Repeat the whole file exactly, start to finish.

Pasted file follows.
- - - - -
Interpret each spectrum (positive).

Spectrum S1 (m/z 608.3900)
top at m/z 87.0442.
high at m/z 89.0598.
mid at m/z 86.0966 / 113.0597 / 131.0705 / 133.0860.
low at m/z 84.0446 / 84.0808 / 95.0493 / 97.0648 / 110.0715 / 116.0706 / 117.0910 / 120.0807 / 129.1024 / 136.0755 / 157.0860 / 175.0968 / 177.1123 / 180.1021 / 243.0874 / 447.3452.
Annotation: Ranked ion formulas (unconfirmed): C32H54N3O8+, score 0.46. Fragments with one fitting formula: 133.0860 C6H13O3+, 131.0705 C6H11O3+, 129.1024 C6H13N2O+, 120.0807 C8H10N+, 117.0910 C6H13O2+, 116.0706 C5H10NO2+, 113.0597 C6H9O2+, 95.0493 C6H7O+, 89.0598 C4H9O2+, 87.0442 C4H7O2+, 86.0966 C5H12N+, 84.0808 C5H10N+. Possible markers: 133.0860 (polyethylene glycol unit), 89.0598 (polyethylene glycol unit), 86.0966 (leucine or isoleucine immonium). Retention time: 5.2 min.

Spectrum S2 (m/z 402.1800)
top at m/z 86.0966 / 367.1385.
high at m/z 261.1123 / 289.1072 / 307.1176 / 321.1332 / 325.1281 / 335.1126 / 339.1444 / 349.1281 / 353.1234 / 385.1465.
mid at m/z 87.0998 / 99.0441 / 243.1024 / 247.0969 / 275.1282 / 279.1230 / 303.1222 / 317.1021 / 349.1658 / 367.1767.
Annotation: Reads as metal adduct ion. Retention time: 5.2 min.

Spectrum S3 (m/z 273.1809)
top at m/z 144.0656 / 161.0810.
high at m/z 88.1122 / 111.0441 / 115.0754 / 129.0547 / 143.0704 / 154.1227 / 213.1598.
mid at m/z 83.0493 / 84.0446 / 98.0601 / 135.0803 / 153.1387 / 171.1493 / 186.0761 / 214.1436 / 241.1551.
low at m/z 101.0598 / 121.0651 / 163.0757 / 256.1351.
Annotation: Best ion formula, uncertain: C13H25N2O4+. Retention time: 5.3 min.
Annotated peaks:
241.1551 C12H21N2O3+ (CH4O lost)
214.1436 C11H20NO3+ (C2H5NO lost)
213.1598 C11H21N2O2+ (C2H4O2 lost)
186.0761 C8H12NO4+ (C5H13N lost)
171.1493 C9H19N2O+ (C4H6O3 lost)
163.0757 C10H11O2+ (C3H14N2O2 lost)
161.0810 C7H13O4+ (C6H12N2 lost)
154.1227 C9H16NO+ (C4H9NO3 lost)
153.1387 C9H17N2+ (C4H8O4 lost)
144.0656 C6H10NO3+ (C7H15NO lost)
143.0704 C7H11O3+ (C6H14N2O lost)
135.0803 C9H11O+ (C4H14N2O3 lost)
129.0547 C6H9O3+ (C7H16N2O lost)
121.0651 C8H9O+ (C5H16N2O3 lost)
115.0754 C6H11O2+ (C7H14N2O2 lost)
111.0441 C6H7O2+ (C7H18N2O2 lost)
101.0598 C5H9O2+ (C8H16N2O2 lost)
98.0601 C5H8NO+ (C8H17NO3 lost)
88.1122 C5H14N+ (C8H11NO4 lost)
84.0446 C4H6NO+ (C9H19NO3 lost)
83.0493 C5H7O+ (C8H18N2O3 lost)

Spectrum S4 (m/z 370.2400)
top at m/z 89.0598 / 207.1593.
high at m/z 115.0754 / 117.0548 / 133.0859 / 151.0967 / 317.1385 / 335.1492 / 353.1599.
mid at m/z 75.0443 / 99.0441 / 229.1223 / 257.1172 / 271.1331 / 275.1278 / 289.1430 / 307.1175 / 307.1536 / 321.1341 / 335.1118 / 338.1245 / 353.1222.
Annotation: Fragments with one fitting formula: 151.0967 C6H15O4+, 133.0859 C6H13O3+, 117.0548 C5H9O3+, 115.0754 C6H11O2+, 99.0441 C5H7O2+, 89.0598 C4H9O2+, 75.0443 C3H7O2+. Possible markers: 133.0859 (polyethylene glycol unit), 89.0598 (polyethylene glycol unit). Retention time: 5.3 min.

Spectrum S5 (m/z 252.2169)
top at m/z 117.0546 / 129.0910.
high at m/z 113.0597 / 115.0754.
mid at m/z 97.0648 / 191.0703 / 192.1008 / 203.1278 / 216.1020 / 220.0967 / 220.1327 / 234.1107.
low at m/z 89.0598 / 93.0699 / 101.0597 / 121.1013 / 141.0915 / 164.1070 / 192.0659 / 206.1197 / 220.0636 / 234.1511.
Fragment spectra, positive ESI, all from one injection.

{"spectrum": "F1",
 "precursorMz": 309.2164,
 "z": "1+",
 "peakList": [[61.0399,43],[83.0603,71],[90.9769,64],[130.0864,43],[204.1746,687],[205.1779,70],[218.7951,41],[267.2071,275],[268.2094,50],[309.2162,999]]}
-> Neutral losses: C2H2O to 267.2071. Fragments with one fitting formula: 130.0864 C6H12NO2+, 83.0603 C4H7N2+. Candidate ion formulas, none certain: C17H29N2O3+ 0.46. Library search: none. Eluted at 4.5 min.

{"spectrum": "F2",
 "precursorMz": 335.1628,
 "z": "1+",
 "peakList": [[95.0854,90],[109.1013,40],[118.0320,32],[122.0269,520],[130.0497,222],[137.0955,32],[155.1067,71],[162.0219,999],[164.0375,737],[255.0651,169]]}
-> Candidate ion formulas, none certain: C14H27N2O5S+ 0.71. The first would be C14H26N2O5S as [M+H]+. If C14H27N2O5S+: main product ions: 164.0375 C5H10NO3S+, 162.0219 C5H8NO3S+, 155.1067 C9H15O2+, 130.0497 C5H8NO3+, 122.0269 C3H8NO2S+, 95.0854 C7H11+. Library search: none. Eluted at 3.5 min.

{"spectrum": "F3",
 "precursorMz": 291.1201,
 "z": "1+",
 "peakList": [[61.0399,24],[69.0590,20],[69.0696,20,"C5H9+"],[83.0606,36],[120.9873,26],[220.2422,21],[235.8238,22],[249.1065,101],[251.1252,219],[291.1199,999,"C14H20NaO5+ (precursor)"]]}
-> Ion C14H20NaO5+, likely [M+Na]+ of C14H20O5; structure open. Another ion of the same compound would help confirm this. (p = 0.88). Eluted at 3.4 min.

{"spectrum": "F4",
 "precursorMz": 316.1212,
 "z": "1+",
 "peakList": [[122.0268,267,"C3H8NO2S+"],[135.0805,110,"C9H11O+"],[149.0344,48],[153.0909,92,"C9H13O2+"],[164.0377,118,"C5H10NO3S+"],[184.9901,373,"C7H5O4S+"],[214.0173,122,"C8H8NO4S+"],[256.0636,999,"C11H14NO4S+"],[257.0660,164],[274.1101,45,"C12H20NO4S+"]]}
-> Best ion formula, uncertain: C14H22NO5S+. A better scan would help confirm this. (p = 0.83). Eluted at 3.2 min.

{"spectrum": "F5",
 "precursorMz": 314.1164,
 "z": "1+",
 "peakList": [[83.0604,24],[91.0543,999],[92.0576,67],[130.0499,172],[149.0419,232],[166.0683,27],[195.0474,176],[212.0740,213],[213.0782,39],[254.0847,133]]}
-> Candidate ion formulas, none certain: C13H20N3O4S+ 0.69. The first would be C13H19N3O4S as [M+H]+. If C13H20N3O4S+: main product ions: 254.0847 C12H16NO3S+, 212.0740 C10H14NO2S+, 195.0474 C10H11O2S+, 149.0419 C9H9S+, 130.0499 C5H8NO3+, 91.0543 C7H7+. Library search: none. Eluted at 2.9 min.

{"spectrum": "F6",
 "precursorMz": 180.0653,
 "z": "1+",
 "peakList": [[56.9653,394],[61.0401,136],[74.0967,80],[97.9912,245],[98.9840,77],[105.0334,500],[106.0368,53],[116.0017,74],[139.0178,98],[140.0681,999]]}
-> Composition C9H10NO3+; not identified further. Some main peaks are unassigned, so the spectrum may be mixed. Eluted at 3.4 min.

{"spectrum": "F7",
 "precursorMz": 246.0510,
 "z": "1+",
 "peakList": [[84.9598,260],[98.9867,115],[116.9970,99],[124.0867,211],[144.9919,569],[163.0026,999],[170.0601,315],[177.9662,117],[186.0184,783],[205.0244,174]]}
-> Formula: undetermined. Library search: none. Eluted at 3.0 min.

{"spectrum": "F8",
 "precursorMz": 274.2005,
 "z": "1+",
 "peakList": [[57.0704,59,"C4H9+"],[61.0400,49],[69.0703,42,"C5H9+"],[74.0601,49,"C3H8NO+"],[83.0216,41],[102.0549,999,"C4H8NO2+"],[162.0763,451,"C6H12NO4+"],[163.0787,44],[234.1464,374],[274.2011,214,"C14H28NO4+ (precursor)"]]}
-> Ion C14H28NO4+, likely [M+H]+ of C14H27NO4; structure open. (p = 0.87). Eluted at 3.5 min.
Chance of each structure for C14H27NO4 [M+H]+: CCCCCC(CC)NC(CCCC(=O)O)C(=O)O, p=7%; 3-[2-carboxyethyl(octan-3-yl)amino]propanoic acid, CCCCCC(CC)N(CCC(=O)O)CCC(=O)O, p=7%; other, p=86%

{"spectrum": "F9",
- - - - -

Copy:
Interpret each spectrum (positive).

Spectrum S1 (m/z 608.3900)
top at m/z 87.0442.
high at m/z 89.0598.
mid at m/z 86.0966 / 113.0597 / 131.0705 / 133.0860.
low at m/z 84.0446 / 84.0808 / 95.0493 / 97.0648 / 110.0715 / 116.0706 / 117.0910 / 120.0807 / 129.1024 / 136.0755 / 157.0860 / 175.0968 / 177.1123 / 180.1021 / 243.0874 / 447.3452.
Annotation: Ranked ion formulas (unconfirmed): C32H54N3O8+, score 0.46. Fragments with one fitting formula: 133.0860 C6H13O3+, 131.0705 C6H11O3+, 129.1024 C6H13N2O+, 120.0807 C8H10N+, 117.0910 C6H13O2+, 116.0706 C5H10NO2+, 113.0597 C6H9O2+, 95.0493 C6H7O+, 89.0598 C4H9O2+, 87.0442 C4H7O2+, 86.0966 C5H12N+, 84.0808 C5H10N+. Possible markers: 133.0860 (polyethylene glycol unit), 89.0598 (polyethylene glycol unit), 86.0966 (leucine or isoleucine immonium). Retention time: 5.2 min.

Spectrum S2 (m/z 402.1800)
top at m/z 86.0966 / 367.1385.
high at m/z 261.1123 / 289.1072 / 307.1176 / 321.1332 / 325.1281 / 335.1126 / 339.1444 / 349.1281 / 353.1234 / 385.1465.
mid at m/z 87.0998 / 99.0441 / 243.1024 / 247.0969 / 275.1282 / 279.1230 / 303.1222 / 317.1021 / 349.1658 / 367.1767.
Annotation: Reads as metal adduct ion. Retention time: 5.2 min.

Spectrum S3 (m/z 273.1809)
top at m/z 144.0656 / 161.0810.
high at m/z 88.1122 / 111.0441 / 115.0754 / 129.0547 / 143.0704 / 154.1227 / 213.1598.
mid at m/z 83.0493 / 84.0446 / 98.0601 / 135.0803 / 153.1387 / 171.1493 / 186.0761 / 214.1436 / 241.1551.
low at m/z 101.0598 / 121.0651 / 163.0757 / 256.1351.
Annotation: Best ion formula, uncertain: C13H25N2O4+. Retention time: 5.3 min.
Annotated peaks:
241.1551 C12H21N2O3+ (CH4O lost)
214.1436 C11H20NO3+ (C2H5NO lost)
213.1598 C11H21N2O2+ (C2H4O2 lost)
186.0761 C8H12NO4+ (C5H13N lost)
171.1493 C9H19N2O+ (C4H6O3 lost)
163.0757 C10H11O2+ (C3H14N2O2 lost)
161.0810 C7H13O4+ (C6H12N2 lost)
154.1227 C9H16NO+ (C4H9NO3 lost)
153.1387 C9H17N2+ (C4H8O4 lost)
144.0656 C6H10NO3+ (C7H15NO lost)
143.0704 C7H11O3+ (C6H14N2O lost)
135.0803 C9H11O+ (C4H14N2O3 lost)
129.0547 C6H9O3+ (C7H16N2O lost)
121.0651 C8H9O+ (C5H16N2O3 lost)
115.0754 C6H11O2+ (C7H14N2O2 lost)
111.0441 C6H7O2+ (C7H18N2O2 lost)
101.0598 C5H9O2+ (C8H16N2O2 lost)
98.0601 C5H8NO+ (C8H17NO3 lost)
88.1122 C5H14N+ (C8H11NO4 lost)
84.0446 C4H6NO+ (C9H19NO3 lost)
83.0493 C5H7O+ (C8H18N2O3 lost)

Spectrum S4 (m/z 370.2400)
top at m/z 89.0598 / 207.1593.
high at m/z 115.0754 / 117.0548 / 133.0859 / 151.0967 / 317.1385 / 335.1492 / 353.1599.
mid at m/z 75.0443 / 99.0441 / 229.1223 / 257.1172 / 271.1331 / 275.1278 / 289.1430 / 307.1175 / 307.1536 / 321.1341 / 335.1118 / 338.1245 / 353.1222.
Annotation: Fragments with one fitting formula: 151.0967 C6H15O4+, 133.0859 C6H13O3+, 117.0548 C5H9O3+, 115.0754 C6H11O2+, 99.0441 C5H7O2+, 89.0598 C4H9O2+, 75.0443 C3H7O2+. Possible markers: 133.0859 (polyethylene glycol unit), 89.0598 (polyethylene glycol unit). Retention time: 5.3 min.

Spectrum S5 (m/z 252.2169)
top at m/z 117.0546 / 129.0910.
high at m/z 113.0597 / 115.0754.
mid at m/z 97.0648 / 191.0703 / 192.1008 / 203.1278 / 216.1020 / 220.0967 / 220.1327 / 234.1107.
low at m/z 89.0598 / 93.0699 / 101.0597 / 121.1013 / 141.0915 / 164.1070 / 192.0659 / 206.1197 / 220.0636 / 234.1511.
Fragment spectra, positive ESI, all from one injection.

{"spectrum": "F1",
 "precursorMz": 309.2164,
 "z": "1+",
 "peakList": [[61.0399,43],[83.0603,71],[90.9769,64],[130.0864,43],[204.1746,687],[205.1779,70],[218.7951,41],[267.2071,275],[268.2094,50],[309.2162,999]]}
-> Neutral losses: C2H2O to 267.2071. Fragments with one fitting formula: 130.0864 C6H12NO2+, 83.0603 C4H7N2+. Candidate ion formulas, none certain: C17H29N2O3+ 0.46. Library search: none. Eluted at 4.5 min.

{"spectrum": "F2",
 "precursorMz": 335.1628,
 "z": "1+",
 "peakList": [[95.0854,90],[109.1013,40],[118.0320,32],[122.0269,520],[130.0497,222],[137.0955,32],[155.1067,71],[162.0219,999],[164.0375,737],[255.0651,169]]}
-> Candidate ion formulas, none certain: C14H27N2O5S+ 0.71. The first would be C14H26N2O5S as [M+H]+. If C14H27N2O5S+: main product ions: 164.0375 C5H10NO3S+, 162.0219 C5H8NO3S+, 155.1067 C9H15O2+, 130.0497 C5H8NO3+, 122.0269 C3H8NO2S+, 95.0854 C7H11+. Library search: none. Eluted at 3.5 min.

{"spectrum": "F3",
 "precursorMz": 291.1201,
 "z": "1+",
 "peakList": [[61.0399,24],[69.0590,20],[69.0696,20,"C5H9+"],[83.0606,36],[120.9873,26],[220.2422,21],[235.8238,22],[249.1065,101],[251.1252,219],[291.1199,999,"C14H20NaO5+ (precursor)"]]}
-> Ion C14H20NaO5+, likely [M+Na]+ of C14H20O5; structure open. Another ion of the same compound would help confirm this. (p = 0.88). Eluted at 3.4 min.

{"spectrum": "F4",
 "precursorMz": 316.1212,
 "z": "1+",
 "peakList": [[122.0268,267,"C3H8NO2S+"],[135.0805,110,"C9H11O+"],[149.0344,48],[153.0909,92,"C9H13O2+"],[164.0377,118,"C5H10NO3S+"],[184.9901,373,"C7H5O4S+"],[214.0173,122,"C8H8NO4S+"],[256.0636,999,"C11H14NO4S+"],[257.0660,164],[274.1101,45,"C12H20NO4S+"]]}
-> Best ion formula, uncertain: C14H22NO5S+. A better scan would help confirm this. (p = 0.83). Eluted at 3.2 min.

{"spectrum": "F5",
 "precursorMz": 314.1164,
 "z": "1+",
 "peakList": [[83.0604,24],[91.0543,999],[92.0576,67],[130.0499,172],[149.0419,232],[166.0683,27],[195.0474,176],[212.0740,213],[213.0782,39],[254.0847,133]]}
-> Candidate ion formulas, none certain: C13H20N3O4S+ 0.69. The first would be C13H19N3O4S as [M+H]+. If C13H20N3O4S+: main product ions: 254.0847 C12H16NO3S+, 212.0740 C10H14NO2S+, 195.0474 C10H11O2S+, 149.0419 C9H9S+, 130.0499 C5H8NO3+, 91.0543 C7H7+. Library search: none. Eluted at 2.9 min.

{"spectrum": "F6",
 "precursorMz": 180.0653,
 "z": "1+",
 "peakList": [[56.9653,394],[61.0401,136],[74.0967,80],[97.9912,245],[98.9840,77],[105.0334,500],[106.0368,53],[116.0017,74],[139.0178,98],[140.0681,999]]}
-> Composition C9H10NO3+; not identified further. Some main peaks are unassigned, so the spectrum may be mixed. Eluted at 3.4 min.

{"spectrum": "F7",
 "precursorMz": 246.0510,
 "z": "1+",
 "peakList": [[84.9598,260],[98.9867,115],[116.9970,99],[124.0867,211],[144.9919,569],[163.0026,999],[170.0601,315],[177.9662,117],[186.0184,783],[205.0244,174]]}
-> Formula: undetermined. Library search: none. Eluted at 3.0 min.

{"spectrum": "F8",
 "precursorMz": 274.2005,
 "z": "1+",
 "peakList": [[57.0704,59,"C4H9+"],[61.0400,49],[69.0703,42,"C5H9+"],[74.0601,49,"C3H8NO+"],[83.0216,41],[102.0549,999,"C4H8NO2+"],[162.0763,451,"C6H12NO4+"],[163.0787,44],[234.1464,374],[274.2011,214,"C14H28NO4+ (precursor)"]]}
-> Ion C14H28NO4+, likely [M+H]+ of C14H27NO4; structure open. (p = 0.87). Eluted at 3.5 min.
Chance of each structure for C14H27NO4 [M+H]+: CCCCCC(CC)NC(CCCC(=O)O)C(=O)O, p=7%; 3-[2-carboxyethyl(octan-3-yl)amino]propanoic acid, CCCCCC(CC)N(CCC(=O)O)CCC(=O)O, p=7%; other, p=86%

{"spectrum": "F9",